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For her debut recording, Philadelphia's Venissa Santi is well aware of her Latin heritage and love of jazz. Born in Ithaca, NY of parentage connected to Havana, Cuba, she sings lyrics in either English or Spanish depending on the origin of the piece, mixing and matching these styles while expanding her repertoire beyond standard fare. Traditional Cuban music is included, as well as two American popular songs, a blues, songs from obscure Latin composers, and two of her own compositions. Santi has a cute, girlish voice surrounded by personality that can belt out complex melodies, sing softly or wring sincere emotion out of a tired old vocal line. She is clearly inspired by a fine small ensemble, especially the trumpeter Michael Rodriguez who trades off phrases with Santi frequently, and the marvelous pianist Robert Rodriguez, who consistently displays the sensitive touch of Tommy Flanagan, the artistry of Kenny Barron, and the fortitude of John Hicks. At her most spectacular on the long winded "Columbia Pa Miguel Angel," the band cooks up a 6/8 beat of the orishas for jamming, as Santi freely rumbles and interactively rambles with her spirited group. Definitely in the Afro-Cuban tradition, a la-la wordless vocal and clave rhythm identifies "Cumpling Cumpling" in a children's song vein, while "Convergencias" is in a light son style. A very clever, hip, and modal "Tender Shepherd/Little Girl Blue" combines melodies by Bill Charlap and Richard Rodgers/Lorenz Hart in a non-medley manner where the lyrics flow back and forth, not strictly segregated. The patient standard "Embraceable You" exploits Santi's higher range, and she triumphantly forms an extrapolated second lyric line like Eddie Jefferson did on "Summertime." "Tu Mi Delirio" is a Latinized hard bopper as the band goes to town while trumpeter Rodriguez shoots for the moon. Santi faithfully digs into a fairly straight blues with help from electric guitarist/bassist Jef Lee Johnson and organist Barry Sames on Ernesto Duarte's "Como Fue." Michael Rodriguez is an instrumental focal point throughout, striking up inquisitive musical conversations and quips as counterpoint to Santi's singing. There's a pop type tune with stretched vowel inflections, a basic sentimental ballad, and a song of well wishes that all fall a bit short of the rest of the material. Venissa Santi has all the potential to walk in the footsteps of Celia Cruz, Flora Purim, or Claudia Acuña as the next big deal singer to emerge from the influence of the tropics, and only time will tell. Bienvenida is a good first step. ~ Michael G. Nastos, Rovi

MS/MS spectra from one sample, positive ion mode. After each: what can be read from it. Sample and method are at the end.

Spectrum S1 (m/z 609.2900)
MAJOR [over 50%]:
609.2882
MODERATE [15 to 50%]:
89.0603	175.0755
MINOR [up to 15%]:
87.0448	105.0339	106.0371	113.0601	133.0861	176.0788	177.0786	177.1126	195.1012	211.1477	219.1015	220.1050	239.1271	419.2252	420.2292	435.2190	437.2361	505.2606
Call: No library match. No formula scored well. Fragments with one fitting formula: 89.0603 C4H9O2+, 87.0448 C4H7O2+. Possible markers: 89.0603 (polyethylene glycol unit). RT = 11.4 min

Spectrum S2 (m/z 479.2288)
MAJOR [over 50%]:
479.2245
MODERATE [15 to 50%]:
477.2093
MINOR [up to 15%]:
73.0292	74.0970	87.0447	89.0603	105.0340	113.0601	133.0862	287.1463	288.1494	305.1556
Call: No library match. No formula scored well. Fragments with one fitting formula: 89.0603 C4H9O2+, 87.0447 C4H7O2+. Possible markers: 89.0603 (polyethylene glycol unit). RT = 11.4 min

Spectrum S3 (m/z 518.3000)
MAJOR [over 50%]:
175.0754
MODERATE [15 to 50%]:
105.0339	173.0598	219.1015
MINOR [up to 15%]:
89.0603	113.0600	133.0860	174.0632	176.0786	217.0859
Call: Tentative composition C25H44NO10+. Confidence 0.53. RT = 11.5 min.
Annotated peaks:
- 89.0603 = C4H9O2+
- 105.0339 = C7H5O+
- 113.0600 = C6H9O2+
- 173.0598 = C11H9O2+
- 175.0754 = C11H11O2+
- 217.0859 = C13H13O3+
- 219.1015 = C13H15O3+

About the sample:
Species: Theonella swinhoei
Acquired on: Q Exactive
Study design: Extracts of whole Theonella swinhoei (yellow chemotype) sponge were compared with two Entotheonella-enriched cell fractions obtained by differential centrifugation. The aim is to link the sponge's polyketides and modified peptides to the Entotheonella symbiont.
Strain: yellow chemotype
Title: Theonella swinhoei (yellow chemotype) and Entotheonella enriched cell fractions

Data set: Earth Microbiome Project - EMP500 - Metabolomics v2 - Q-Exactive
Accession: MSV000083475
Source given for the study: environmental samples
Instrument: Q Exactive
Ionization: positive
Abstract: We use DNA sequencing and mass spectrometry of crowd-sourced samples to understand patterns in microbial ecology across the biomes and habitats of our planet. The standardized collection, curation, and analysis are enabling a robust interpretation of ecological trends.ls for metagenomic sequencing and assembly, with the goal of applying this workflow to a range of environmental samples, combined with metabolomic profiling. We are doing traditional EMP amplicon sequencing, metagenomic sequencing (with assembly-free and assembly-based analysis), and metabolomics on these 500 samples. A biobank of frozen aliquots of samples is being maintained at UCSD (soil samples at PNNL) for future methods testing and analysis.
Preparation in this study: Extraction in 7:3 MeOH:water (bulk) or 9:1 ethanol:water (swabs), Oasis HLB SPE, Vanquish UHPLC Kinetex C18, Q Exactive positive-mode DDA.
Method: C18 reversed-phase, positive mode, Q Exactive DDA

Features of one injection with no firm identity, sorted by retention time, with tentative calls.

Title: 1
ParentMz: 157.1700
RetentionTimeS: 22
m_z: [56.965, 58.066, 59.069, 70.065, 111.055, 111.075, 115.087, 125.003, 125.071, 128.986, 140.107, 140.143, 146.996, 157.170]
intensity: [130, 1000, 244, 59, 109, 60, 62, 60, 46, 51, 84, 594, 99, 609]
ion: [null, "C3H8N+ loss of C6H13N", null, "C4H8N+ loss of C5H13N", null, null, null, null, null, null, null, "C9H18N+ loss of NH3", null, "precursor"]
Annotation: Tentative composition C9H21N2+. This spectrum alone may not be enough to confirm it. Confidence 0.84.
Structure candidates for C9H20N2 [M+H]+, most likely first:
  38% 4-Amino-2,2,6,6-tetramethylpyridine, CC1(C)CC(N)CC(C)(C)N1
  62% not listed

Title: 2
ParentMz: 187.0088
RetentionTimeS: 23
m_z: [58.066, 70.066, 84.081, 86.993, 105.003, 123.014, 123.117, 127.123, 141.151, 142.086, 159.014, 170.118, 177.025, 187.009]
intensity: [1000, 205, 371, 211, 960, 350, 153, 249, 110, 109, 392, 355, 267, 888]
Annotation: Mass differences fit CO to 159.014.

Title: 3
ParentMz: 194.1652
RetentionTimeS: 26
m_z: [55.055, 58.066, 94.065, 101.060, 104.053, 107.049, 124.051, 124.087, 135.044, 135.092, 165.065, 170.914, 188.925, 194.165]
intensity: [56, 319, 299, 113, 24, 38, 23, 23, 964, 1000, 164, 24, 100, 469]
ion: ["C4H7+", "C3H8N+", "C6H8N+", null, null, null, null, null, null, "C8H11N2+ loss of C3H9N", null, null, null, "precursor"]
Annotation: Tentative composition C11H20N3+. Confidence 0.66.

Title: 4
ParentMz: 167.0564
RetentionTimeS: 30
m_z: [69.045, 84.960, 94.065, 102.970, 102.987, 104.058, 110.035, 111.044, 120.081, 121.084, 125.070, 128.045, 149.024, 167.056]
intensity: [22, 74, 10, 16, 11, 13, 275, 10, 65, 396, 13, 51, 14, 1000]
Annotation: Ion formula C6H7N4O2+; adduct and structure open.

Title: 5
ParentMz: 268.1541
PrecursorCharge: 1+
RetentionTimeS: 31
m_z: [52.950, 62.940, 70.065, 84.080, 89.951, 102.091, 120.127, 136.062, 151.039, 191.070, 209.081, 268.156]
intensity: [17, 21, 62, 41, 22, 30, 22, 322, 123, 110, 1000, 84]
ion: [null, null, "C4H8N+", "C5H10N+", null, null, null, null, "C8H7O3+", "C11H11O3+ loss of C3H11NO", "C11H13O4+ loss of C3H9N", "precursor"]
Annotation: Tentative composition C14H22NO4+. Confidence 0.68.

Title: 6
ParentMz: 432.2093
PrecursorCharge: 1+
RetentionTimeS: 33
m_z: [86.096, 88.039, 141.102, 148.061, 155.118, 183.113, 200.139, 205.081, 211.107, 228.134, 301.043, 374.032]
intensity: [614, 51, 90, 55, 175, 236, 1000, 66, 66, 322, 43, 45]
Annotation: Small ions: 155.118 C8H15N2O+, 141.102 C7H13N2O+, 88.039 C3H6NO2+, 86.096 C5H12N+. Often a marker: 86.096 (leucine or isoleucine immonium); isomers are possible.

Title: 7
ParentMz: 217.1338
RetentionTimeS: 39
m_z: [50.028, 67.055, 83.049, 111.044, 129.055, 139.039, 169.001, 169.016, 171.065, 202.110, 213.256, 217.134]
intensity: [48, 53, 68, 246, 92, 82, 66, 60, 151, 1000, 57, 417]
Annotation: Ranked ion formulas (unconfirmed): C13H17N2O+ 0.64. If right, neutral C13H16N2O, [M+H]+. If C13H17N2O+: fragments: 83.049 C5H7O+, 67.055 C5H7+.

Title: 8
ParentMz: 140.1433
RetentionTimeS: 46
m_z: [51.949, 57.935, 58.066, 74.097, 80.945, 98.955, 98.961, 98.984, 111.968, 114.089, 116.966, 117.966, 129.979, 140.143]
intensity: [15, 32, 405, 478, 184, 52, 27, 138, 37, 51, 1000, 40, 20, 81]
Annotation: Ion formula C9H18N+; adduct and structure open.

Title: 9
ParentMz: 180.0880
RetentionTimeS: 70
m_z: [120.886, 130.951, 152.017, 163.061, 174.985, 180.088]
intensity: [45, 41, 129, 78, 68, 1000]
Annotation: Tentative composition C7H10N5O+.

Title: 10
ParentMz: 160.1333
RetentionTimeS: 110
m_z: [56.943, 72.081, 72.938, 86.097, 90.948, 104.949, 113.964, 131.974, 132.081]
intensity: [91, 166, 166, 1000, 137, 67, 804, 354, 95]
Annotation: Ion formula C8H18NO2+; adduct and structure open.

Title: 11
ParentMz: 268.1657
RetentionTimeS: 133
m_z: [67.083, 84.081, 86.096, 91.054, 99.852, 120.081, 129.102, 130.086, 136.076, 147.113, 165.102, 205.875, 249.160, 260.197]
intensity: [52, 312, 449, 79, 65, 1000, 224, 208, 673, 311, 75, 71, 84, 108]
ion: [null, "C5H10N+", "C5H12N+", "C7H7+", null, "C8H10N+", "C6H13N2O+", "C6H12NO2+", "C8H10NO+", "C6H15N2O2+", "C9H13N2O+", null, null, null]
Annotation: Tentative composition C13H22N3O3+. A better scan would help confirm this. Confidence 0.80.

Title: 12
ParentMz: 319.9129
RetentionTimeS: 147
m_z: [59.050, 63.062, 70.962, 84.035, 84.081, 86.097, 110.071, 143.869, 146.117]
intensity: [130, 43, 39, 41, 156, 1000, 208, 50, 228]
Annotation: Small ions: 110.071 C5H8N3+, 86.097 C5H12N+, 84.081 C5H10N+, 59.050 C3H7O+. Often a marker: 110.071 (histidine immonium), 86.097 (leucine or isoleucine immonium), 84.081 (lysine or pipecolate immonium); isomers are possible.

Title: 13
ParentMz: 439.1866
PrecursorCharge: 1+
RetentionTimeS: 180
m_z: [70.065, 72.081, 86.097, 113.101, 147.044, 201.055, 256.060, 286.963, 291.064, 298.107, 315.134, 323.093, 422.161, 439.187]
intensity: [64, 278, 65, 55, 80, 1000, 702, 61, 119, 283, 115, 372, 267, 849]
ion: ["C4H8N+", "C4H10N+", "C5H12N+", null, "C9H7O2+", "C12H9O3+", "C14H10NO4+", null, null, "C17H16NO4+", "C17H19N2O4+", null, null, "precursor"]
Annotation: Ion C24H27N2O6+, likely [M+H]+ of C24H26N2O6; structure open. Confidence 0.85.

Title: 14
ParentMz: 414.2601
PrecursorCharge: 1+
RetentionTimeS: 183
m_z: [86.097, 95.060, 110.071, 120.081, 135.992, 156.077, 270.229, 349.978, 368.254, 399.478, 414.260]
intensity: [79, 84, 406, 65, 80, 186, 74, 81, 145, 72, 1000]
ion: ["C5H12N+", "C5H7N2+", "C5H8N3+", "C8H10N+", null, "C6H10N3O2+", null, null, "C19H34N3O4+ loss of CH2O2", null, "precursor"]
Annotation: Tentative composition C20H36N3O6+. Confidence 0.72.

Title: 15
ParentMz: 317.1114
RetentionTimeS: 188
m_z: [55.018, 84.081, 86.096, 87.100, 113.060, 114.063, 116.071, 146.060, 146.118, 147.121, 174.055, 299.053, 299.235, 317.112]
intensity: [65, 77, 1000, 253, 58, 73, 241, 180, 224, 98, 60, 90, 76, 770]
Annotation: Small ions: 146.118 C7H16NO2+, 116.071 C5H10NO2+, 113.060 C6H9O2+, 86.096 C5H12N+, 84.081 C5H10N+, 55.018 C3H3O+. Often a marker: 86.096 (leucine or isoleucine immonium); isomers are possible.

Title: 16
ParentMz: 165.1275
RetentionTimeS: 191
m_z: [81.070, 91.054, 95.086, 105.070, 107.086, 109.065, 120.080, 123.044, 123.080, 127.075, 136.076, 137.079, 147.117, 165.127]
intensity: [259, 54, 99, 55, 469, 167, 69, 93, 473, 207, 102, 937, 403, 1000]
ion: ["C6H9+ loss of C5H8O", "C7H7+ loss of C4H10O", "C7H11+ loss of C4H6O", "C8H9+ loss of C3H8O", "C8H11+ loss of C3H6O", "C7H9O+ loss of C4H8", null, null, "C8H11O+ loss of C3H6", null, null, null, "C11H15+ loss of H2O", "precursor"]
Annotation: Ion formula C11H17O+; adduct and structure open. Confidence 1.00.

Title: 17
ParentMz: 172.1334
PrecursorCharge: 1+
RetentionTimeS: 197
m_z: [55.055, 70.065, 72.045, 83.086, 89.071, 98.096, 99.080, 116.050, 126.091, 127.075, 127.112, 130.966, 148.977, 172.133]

Bienvenida, Venissa Santí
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